Remark that the book contains ten (10!) very useful appendixes on additional topics that are not debated in the ordinary chapters: they are a good extension to examine in depth some themes (in particular on a second reading).
Very good binding and hardcover: it's durable and solid, with a good value for money.
The math chapters 2 and 3 will teach you tensor analysis on manifolds in much clearer way than other books. The book makes a clear distinction between assumptions, choices (like working with a metric compatible connection), or derived facts. It also makes a difference between a Christoffel connection and a generic connection. The appendices will give you a feeling for some new to you math on manifolds like pullbacks, Lie Derivatives, hypersurfaces etc.
Chapter 4 is worth reading too cause it makes clear that Einstein's equations are just the simplest guess out of many other possibilities. It shows how we generalize physical laws from special relativity to GR making it clear our choices are the simplest ones but not the only ones possible.
The chapters after that discuss applications of GR like black holes, gravitational radiation, cosmology etc. Of these, I've read only the black holes chapters 5 and 6 and I wasn't able to understand 100% what was goin on. The problem was that the book uses concepts that you still don't quite understand if you are a beginner like 'spacelike singularity' or 'conformal diagrams'. That is informative but the book doesn't provide the necessary level of detail and examples for beginners so you could really master such concepts and use them in your practice.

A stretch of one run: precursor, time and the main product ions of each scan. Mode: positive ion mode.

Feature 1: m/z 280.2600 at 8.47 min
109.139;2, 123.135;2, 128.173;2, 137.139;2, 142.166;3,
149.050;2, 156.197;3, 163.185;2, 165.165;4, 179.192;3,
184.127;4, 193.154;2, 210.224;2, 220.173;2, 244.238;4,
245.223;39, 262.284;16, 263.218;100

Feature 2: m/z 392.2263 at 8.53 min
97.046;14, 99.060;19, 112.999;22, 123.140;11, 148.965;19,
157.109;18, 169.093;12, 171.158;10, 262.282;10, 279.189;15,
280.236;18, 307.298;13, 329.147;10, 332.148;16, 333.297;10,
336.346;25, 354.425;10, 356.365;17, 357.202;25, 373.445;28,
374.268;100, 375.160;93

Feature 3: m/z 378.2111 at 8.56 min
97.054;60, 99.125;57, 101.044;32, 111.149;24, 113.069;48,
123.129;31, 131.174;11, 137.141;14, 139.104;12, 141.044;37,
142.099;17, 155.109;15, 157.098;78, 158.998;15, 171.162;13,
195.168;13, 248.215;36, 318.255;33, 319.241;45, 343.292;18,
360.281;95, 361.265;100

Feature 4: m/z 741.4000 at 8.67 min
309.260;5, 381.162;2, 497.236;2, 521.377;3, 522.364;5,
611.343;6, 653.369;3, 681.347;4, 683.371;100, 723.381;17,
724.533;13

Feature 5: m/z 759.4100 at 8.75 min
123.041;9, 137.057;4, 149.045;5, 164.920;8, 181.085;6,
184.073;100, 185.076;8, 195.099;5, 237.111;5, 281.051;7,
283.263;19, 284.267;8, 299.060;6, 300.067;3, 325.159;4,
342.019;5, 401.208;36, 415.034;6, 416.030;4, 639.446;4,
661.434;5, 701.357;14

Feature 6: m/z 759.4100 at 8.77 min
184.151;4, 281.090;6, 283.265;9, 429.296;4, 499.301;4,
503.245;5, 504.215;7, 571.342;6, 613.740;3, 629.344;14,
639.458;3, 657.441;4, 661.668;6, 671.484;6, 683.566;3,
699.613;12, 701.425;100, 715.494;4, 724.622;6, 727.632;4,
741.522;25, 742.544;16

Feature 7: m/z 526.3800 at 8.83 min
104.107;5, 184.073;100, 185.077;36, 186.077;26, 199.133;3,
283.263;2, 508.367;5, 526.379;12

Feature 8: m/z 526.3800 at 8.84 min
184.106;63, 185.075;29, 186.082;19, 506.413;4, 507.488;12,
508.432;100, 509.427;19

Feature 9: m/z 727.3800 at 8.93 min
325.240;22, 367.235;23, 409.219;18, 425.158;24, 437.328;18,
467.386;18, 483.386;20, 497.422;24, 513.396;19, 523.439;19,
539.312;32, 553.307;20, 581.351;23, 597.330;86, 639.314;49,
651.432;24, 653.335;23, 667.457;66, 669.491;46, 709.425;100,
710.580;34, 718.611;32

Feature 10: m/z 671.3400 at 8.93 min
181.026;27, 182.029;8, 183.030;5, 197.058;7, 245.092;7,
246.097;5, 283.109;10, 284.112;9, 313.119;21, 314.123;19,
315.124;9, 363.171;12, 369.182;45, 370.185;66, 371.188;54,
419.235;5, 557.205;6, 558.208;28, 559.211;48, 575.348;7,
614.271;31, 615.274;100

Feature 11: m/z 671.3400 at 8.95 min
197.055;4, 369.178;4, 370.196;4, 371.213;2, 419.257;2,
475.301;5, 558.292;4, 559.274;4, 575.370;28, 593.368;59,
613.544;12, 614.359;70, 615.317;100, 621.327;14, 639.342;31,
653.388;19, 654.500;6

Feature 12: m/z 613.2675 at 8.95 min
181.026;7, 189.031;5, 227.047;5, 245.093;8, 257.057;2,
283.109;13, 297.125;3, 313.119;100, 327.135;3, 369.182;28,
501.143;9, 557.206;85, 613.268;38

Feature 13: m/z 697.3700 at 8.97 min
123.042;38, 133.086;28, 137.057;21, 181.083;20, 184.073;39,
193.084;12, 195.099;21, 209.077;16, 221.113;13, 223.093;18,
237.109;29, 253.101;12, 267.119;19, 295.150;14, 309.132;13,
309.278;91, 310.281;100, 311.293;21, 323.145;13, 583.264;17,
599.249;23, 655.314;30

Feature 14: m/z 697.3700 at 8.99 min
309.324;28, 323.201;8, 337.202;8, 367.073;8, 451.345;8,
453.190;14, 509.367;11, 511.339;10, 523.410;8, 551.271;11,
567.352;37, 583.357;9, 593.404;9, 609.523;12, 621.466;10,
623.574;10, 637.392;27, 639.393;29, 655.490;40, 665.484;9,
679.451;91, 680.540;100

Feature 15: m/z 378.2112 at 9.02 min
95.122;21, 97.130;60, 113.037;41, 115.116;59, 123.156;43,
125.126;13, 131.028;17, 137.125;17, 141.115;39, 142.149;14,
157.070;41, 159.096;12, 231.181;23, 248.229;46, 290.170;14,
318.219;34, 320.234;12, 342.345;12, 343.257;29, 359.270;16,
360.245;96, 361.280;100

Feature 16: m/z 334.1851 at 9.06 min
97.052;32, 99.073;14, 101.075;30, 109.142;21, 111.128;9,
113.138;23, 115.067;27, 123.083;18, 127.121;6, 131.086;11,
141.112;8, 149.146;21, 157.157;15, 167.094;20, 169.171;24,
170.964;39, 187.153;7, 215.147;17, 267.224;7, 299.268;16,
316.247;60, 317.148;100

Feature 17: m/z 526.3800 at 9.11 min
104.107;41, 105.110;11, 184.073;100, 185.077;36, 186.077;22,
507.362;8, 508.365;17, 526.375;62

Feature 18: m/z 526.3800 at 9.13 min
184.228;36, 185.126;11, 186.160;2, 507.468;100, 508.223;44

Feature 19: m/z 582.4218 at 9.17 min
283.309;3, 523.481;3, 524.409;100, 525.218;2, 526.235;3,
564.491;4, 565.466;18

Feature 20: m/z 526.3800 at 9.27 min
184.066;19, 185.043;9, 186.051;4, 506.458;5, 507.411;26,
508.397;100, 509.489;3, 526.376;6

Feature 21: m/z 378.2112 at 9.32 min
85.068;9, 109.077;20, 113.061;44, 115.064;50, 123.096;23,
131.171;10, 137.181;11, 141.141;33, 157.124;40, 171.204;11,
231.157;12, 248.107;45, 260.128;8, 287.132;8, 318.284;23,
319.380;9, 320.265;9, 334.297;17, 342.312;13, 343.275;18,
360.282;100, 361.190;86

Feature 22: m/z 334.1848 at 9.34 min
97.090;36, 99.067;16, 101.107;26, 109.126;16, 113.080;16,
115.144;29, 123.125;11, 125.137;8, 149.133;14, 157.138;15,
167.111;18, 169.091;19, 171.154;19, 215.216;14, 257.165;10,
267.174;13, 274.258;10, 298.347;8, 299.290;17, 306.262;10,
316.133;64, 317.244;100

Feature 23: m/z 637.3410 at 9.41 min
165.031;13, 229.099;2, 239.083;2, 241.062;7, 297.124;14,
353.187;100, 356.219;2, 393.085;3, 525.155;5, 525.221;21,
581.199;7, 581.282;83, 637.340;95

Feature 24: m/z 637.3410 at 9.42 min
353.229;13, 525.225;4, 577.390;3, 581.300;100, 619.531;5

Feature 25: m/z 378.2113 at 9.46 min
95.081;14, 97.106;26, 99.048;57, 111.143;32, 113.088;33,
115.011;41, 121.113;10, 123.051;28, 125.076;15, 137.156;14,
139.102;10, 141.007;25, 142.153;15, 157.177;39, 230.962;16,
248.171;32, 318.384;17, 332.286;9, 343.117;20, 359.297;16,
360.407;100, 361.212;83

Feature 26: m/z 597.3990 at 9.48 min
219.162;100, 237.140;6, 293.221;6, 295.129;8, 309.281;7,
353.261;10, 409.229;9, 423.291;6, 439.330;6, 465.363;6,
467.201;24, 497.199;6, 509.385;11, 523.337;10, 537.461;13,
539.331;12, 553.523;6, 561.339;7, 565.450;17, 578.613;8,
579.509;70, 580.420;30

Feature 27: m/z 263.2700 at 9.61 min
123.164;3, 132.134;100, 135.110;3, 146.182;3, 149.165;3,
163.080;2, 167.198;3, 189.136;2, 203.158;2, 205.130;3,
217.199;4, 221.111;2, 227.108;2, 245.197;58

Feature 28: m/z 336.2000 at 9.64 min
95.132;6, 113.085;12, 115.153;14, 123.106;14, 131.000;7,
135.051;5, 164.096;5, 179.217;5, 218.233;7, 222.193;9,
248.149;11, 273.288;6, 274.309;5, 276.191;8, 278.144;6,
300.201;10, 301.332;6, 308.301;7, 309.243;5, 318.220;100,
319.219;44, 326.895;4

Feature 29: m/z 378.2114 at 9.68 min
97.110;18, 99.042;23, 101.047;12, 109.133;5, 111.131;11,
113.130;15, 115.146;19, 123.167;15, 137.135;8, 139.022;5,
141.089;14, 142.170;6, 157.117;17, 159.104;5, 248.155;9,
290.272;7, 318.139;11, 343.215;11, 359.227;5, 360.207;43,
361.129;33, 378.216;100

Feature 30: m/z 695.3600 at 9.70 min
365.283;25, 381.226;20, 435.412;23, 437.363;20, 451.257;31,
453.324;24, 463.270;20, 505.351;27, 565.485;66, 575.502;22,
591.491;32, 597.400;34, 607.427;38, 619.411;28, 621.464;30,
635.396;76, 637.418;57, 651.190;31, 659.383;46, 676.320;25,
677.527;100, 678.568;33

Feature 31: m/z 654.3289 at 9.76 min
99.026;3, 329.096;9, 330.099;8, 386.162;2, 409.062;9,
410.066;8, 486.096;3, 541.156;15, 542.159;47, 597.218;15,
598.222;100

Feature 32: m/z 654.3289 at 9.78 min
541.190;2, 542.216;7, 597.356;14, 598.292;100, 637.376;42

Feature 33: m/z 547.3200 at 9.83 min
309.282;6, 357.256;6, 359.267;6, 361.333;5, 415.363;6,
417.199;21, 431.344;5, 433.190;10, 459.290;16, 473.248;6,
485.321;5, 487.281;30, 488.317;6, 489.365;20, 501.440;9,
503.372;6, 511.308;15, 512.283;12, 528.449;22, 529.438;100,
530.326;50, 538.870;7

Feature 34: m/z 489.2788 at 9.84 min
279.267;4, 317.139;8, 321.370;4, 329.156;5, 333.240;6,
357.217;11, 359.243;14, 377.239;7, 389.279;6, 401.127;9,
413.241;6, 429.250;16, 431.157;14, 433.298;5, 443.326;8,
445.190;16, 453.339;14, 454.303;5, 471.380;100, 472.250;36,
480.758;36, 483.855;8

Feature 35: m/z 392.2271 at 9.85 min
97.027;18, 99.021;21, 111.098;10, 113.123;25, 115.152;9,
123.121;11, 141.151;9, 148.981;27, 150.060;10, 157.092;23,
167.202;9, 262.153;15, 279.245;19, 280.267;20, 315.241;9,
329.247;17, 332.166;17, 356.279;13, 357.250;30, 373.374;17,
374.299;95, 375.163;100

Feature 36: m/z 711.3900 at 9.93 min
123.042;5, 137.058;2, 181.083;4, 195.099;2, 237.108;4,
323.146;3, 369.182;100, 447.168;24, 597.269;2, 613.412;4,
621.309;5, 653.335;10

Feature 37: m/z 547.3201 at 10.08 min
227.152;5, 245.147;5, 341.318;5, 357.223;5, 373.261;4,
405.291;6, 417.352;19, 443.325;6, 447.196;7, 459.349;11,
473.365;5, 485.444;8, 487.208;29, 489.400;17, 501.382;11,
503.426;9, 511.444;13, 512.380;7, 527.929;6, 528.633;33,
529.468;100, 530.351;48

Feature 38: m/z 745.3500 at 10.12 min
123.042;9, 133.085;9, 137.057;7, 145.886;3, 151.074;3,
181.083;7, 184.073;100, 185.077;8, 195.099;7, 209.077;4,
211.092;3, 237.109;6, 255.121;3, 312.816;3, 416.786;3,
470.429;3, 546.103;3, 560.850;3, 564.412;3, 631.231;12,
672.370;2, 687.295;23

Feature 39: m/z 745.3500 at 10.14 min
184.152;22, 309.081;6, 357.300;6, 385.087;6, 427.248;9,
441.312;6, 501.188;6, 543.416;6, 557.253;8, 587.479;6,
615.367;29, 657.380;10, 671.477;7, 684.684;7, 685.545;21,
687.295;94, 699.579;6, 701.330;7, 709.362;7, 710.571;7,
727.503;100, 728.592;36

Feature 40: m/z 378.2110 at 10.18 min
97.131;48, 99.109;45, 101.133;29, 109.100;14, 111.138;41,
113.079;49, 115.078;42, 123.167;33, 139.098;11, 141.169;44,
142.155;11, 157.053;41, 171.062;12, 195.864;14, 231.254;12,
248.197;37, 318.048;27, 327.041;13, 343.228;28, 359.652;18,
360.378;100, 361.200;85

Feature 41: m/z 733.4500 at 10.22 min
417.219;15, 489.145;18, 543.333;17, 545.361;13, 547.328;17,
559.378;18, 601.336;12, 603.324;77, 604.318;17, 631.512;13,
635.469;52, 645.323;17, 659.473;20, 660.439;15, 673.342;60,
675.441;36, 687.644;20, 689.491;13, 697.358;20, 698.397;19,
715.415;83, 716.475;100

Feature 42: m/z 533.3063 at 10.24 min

There are problems after each chapter but not the necessary beginners problems that increase your conceptual understanding of the theory. Instead, some are just tedious algebra of type 'find the curvature for some general form of the metric' for which specialists in the field use symbolic programs like Mathematica. Solving these by hand proves that you can take derivatives and you are a mazochist but not that you understand GR. Other problems are really relevant to your education but are not dirrectly connected to the discussion in the text. Because of that you have to solve them from scratch and it will take you ages ...
In retrospective, Carroll's book is a middle level GR, I sometimes use it as a starting reference for my research (GR applications to Cosmology). It is a book written to inform you and give you the general logical outline of GR together with the differential geometry. It is not constructed to train you to actually apply this stuff in practice - you end up "understanding" indices and geometrical constructs but when the time comes to apply them, you can't solve a simple physical problem. Being informed well does not equal understanding does not equal mastery.
The books that covers the conceptual beginner level and will actually teach you how to apply GR in simple physical situations are James Hartle's "Gravity: An Introduction to Einstein's General Relativity" and Bernard Schutz's "A first course in General Relativity". The Inverno text is with more diff. geometry like Carroll. Is is not as diverse in topics but is more focused and will teach you applications instead of just informing you.